Justin Minder (Photo by Paul Miller)

CAREER: The Mesoscale Climate Dynamics of Rocky Mountain Snowpack Depletion
National Science Foundation | $570,640
Assistant Professor Justin Minder

Professor Minder will study surface-albedo feedback (SAF) in the Headwaters region and other US mountain ranges. The albedo, or whiteness, of the surface is related to the rate of snow depletion. A positive feedback system is created as snow melts: a small amount of depletion exposes darker ground, which absorbs more heat leading to more depletion. Professor Minder hopes to create, “a framework that can be used by other researchers to systematically analyze the SAF in other models and regions.” The project includes plans for annual high school classroom visits and weeklong summer camps on weather and climate for local students. “These programs will serve urban districts with high populations of minorities underrepresented in the STEM fields. The camps will engage students through lectures, demonstrations, hands-on laboratory experiences, and an interactive field trip to a local mountaintop observatory.” Read more about this study at the NSF project page.

John Molinari (Photo by Mark Schmidt)

Outflow Layer Dynamics and Thermodynamics and Tropical Cyclone Intensity Change
Office of Naval Research | $375,000
Research Professor John Molinari

The goal of this project is to improve prediction of the intensification of tropical cyclones. Dr. Molinari's proposal states that this funding will allow him to, “…undertake four projects that relate to the role of the tropical cyclone outflow layer on subsequent intensity of the storms.” Tropical cyclone formation, structure, and intensity are among Dr. Molinari's areas of expertise and his recent research includes projects funded by the NSF and NASA.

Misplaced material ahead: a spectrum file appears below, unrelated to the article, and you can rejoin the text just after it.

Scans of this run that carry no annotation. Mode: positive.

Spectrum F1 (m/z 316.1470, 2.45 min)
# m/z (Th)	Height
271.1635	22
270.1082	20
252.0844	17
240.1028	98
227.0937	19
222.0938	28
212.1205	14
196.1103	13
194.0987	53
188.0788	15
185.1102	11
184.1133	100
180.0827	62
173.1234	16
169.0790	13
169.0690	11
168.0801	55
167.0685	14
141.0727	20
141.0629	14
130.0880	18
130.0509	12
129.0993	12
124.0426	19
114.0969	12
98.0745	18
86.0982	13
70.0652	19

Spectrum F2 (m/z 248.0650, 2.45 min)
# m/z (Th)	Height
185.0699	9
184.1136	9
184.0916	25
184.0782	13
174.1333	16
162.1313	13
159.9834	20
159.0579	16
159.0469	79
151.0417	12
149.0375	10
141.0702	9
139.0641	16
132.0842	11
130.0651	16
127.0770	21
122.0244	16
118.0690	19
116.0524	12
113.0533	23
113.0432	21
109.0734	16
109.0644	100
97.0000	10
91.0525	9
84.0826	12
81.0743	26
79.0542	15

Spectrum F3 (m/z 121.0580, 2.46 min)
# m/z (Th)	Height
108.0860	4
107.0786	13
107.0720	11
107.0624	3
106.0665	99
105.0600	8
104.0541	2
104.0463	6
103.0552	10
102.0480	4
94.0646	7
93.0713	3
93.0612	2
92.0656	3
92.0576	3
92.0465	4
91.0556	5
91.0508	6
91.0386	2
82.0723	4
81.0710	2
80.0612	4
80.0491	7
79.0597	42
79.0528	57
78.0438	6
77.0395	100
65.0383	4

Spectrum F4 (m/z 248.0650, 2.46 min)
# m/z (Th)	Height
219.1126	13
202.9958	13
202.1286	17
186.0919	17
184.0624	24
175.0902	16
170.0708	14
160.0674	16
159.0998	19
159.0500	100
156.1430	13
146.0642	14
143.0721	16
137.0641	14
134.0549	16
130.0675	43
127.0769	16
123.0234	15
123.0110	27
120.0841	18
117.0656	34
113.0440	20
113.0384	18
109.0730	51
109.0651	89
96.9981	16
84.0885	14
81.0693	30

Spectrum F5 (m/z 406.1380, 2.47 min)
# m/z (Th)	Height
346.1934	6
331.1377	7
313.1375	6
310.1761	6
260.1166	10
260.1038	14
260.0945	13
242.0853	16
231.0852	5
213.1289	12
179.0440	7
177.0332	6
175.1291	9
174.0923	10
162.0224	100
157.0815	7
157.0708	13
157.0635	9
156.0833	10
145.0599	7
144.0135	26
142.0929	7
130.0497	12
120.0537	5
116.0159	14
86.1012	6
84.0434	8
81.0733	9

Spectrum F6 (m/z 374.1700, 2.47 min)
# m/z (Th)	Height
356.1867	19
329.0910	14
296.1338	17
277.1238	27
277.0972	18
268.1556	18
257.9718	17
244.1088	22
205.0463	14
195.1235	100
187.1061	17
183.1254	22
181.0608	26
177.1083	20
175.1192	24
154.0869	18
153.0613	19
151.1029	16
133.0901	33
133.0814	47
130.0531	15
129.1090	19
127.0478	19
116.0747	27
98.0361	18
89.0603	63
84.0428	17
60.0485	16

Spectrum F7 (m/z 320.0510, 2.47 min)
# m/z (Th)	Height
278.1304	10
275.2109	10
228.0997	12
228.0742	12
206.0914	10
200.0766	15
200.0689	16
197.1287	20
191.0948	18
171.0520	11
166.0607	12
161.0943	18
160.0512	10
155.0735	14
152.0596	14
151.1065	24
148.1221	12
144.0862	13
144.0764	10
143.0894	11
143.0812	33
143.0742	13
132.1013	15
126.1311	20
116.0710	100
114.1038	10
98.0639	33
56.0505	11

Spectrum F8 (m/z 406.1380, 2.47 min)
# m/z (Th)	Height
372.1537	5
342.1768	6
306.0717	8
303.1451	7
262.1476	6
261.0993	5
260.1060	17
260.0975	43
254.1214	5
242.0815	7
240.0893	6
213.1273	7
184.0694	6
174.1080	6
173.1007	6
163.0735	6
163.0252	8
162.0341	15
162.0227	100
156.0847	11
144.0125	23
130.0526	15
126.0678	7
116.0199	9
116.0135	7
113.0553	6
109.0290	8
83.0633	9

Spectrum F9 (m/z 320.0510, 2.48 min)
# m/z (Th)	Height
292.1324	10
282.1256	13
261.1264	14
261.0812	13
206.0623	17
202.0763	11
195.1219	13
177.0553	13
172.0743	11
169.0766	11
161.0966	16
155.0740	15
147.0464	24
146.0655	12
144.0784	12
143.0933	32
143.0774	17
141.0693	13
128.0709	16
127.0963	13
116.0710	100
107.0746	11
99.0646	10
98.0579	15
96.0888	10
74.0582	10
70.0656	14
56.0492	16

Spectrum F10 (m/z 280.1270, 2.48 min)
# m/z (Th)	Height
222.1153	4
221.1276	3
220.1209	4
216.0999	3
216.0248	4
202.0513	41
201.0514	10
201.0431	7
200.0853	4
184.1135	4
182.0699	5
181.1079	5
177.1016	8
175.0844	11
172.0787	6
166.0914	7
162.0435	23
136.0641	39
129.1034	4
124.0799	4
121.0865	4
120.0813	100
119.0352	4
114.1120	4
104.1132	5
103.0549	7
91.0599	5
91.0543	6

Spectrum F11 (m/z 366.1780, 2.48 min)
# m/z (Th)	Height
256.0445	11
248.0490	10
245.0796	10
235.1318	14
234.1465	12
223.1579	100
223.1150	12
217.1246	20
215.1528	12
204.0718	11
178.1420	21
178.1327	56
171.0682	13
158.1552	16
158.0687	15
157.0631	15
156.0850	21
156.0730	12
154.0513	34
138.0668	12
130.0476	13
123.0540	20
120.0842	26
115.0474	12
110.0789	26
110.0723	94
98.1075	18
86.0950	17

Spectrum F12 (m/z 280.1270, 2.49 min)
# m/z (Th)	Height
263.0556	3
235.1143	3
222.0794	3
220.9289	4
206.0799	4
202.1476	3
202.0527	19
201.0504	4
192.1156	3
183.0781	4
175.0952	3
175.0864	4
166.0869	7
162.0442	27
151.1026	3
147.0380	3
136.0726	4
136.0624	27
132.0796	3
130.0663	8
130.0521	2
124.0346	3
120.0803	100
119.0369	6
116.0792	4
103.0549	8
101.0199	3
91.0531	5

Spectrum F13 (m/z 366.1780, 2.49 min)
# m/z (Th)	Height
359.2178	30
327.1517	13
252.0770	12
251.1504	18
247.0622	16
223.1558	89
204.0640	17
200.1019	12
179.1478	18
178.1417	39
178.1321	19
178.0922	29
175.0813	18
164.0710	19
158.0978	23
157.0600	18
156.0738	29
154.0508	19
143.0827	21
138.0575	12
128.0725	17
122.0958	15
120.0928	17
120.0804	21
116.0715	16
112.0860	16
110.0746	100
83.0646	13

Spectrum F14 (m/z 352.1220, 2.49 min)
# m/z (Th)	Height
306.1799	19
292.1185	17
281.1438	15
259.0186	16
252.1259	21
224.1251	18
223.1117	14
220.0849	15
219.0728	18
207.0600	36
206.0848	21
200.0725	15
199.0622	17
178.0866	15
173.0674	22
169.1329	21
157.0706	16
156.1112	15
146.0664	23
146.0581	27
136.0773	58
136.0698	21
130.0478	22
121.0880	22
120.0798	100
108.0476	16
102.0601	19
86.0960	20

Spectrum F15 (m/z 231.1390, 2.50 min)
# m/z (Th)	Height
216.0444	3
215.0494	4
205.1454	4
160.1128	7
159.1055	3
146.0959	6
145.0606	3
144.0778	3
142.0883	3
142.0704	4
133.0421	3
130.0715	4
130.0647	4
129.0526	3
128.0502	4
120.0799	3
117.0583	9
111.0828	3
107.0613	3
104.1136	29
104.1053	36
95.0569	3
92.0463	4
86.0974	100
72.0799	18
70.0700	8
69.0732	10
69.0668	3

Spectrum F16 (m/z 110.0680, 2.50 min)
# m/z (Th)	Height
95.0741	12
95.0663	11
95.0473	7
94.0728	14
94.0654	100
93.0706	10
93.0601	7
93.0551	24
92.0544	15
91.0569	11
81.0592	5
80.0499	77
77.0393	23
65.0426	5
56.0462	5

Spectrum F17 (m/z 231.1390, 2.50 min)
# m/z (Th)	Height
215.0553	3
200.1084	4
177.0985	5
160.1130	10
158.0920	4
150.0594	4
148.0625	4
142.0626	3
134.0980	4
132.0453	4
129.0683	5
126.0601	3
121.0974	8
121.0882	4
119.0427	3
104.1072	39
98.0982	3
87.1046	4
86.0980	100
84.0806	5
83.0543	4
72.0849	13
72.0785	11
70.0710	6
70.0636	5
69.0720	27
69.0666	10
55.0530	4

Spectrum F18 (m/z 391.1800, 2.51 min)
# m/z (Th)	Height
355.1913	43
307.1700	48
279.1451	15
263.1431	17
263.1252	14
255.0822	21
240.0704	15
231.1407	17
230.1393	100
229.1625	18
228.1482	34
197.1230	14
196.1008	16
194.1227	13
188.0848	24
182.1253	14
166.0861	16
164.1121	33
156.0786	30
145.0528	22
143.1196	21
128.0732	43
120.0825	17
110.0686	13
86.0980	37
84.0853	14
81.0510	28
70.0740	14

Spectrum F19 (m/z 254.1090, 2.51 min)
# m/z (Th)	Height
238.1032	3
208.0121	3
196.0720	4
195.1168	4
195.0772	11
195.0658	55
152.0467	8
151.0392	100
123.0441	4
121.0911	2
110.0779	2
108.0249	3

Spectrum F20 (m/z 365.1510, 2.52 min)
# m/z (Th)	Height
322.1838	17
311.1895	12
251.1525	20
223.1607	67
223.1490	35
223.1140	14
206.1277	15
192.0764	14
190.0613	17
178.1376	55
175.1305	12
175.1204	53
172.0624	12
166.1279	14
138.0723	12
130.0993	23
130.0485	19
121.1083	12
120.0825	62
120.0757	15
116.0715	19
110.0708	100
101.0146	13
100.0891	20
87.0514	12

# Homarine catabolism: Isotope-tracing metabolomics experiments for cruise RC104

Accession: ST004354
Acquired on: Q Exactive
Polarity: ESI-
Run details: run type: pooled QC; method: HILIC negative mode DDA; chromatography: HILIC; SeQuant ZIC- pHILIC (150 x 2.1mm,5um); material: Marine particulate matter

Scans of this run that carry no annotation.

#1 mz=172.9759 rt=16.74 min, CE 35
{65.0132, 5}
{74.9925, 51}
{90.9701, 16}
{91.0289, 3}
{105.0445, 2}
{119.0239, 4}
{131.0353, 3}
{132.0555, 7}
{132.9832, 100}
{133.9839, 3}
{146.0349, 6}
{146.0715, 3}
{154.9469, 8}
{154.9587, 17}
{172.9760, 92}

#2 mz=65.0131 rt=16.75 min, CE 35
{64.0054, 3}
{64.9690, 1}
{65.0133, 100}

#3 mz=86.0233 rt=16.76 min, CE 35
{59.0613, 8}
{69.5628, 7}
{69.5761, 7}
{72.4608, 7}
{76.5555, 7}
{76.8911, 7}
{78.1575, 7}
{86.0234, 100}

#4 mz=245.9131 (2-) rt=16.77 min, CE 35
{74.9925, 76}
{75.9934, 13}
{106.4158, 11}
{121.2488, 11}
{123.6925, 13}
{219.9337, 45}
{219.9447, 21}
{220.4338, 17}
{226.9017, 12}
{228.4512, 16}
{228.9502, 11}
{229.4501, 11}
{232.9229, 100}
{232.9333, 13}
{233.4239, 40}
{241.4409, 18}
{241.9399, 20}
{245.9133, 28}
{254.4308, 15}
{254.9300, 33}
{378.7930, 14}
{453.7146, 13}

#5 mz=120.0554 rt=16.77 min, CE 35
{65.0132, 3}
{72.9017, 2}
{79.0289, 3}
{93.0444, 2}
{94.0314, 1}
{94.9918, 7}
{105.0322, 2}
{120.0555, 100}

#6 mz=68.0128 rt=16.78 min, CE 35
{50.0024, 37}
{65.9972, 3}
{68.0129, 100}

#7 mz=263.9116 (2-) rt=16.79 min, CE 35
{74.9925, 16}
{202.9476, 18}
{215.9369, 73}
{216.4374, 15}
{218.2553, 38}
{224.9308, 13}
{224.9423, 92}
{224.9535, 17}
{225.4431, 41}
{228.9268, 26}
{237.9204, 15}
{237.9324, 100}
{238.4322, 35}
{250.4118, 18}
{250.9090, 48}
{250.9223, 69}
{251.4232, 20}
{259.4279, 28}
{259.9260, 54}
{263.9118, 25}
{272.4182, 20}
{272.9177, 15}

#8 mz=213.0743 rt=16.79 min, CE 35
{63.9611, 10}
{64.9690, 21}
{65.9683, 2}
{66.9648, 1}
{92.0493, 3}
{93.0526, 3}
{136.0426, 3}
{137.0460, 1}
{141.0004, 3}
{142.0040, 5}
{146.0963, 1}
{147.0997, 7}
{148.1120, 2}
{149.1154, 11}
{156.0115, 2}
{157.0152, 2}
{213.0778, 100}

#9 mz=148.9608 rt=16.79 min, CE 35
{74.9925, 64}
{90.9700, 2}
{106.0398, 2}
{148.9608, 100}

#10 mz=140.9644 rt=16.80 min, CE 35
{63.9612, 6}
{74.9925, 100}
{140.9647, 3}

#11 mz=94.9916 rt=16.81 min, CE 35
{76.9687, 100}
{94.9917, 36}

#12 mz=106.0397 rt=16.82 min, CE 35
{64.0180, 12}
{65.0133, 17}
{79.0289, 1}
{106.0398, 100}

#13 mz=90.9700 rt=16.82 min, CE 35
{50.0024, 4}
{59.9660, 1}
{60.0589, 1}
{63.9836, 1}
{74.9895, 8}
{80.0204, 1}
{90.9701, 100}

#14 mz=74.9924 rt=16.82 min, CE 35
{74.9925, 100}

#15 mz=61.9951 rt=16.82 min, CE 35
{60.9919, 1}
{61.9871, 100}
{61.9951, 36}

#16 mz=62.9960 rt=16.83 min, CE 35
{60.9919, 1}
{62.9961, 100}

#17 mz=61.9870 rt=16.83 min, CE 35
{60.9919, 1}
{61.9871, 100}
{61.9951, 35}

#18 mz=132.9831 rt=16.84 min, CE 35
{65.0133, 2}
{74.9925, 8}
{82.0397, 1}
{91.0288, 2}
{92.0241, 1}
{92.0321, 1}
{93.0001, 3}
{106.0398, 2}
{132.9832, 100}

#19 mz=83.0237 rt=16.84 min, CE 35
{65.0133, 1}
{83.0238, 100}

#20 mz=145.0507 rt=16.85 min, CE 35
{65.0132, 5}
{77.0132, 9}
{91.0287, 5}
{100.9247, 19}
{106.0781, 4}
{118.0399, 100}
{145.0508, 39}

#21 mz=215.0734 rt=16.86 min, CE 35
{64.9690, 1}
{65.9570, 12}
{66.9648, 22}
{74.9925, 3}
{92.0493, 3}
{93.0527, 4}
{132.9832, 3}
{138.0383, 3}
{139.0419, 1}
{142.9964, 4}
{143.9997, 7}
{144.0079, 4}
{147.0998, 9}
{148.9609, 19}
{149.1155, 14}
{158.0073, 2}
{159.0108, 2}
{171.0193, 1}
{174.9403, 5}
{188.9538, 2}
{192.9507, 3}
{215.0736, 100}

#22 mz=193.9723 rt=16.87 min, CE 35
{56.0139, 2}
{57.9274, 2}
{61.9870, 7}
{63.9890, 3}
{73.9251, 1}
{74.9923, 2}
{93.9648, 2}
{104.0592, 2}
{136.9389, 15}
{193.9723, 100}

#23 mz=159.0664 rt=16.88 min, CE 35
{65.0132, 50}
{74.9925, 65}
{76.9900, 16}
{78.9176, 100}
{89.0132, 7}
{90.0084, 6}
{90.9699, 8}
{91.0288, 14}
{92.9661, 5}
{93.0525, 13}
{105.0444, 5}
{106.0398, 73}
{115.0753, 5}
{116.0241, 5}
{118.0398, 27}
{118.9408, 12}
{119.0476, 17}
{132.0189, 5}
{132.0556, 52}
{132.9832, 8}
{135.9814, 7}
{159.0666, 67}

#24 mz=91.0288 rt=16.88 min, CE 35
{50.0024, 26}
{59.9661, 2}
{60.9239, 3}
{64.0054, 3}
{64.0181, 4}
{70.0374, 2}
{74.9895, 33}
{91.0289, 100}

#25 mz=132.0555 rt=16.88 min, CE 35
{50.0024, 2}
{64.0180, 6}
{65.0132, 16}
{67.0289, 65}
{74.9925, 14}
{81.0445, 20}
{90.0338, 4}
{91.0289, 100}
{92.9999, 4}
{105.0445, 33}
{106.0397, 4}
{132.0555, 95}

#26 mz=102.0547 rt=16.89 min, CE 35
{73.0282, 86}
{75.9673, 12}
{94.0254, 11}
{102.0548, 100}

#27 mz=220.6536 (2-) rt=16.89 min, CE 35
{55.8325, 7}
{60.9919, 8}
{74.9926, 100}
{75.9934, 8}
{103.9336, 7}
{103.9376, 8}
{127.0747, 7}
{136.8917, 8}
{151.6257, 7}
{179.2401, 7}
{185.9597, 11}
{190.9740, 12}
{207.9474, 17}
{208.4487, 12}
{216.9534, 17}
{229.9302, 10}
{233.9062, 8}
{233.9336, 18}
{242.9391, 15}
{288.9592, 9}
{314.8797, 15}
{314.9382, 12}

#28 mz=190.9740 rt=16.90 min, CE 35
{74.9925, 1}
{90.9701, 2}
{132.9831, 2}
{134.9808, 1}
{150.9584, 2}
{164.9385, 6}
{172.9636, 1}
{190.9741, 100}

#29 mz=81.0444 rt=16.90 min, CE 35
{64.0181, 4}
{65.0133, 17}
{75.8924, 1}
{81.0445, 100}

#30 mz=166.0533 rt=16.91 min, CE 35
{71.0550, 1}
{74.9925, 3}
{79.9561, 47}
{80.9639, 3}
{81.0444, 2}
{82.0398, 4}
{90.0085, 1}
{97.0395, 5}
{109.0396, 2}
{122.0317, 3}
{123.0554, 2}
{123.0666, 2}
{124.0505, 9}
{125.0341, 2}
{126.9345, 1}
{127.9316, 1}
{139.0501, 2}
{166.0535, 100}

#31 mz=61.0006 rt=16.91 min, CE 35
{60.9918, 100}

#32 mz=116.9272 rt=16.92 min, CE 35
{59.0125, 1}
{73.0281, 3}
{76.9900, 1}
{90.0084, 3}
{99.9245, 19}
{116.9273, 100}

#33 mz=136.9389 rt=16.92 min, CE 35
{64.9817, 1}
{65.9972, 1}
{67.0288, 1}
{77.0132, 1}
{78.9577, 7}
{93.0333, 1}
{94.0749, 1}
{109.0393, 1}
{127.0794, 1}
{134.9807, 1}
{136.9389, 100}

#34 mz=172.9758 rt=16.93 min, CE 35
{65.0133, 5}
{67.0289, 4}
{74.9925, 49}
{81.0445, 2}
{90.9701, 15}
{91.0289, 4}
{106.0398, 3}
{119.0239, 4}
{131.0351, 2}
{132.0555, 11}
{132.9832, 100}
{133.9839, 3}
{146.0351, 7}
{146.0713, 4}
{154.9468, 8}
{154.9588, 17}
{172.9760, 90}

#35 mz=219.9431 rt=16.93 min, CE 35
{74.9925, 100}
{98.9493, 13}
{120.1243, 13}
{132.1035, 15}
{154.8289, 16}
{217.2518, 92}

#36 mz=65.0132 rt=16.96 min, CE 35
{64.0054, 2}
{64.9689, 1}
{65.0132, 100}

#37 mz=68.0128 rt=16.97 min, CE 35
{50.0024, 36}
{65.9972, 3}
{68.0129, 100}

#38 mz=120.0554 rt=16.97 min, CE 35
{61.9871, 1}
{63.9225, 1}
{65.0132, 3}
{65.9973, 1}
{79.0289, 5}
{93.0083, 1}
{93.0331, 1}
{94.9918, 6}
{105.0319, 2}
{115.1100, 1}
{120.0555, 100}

Paul Roundy (Photo by Mark Schmidt)

The Madden Julian Oscillation, Tropical Cyclones and Extratropical Circulation Responses
National Science Foundation | $396,969
Associate Professor Paul Roundy

Dr. Roundy will examine the relationship of the presence of tropical cyclones at different geographical points with the extratropical effects of the Madden-Julian Oscillation, the natural 30-60 day cycle of fluctuating rainy and dry weather in the tropics. "Results will provide insights that might benefit commodity and energy markets as well as disaster planners some of whom already consider the MJO and northwest Pacific TCs in their assessments of future risks of extreme temperature and rainfall or drought events," writes Dr. Roundy in his project's abstract.

Aiguo Dai

The Natural Variations and Forced Changes in Historical and Future Precipitation and Draught
National Science Foundation | $499,886
Associate Professor Aiguo Dai

In his new study, Professor Dai will develop a better understanding of the amount of variation in regional precipitation and drought that can be attributed to natural occurring variability simulated response to future GHG forcing." Professor Dai is an expert on climate variability, drought, and future climate change whose recent work includes studies of the changes in East Asian Monsoon precipitation and also of the changes in the terrestrial water cycle of the United States. Read more about Dr. Dai's new study at the NSF award page.

Dan Keyser (photo by Mark Schmidt)

Phenomenological Studies of Cool-Season Extreme Weather Events over Central and Eastern North America on Intraseasonal Time Scales
National Science Foundation | $663,221
Distinguished Professor Lance Bosart
Professor Daniel Keyser

According to the project abstract, "The goal of this project is to investigate extreme weather events (EWEs), defined here as a category of high-impact weather events that are societally disruptive, geographically widespread, exceptionally prolonged, and climatologically infrequent, from a phenomenological perspective."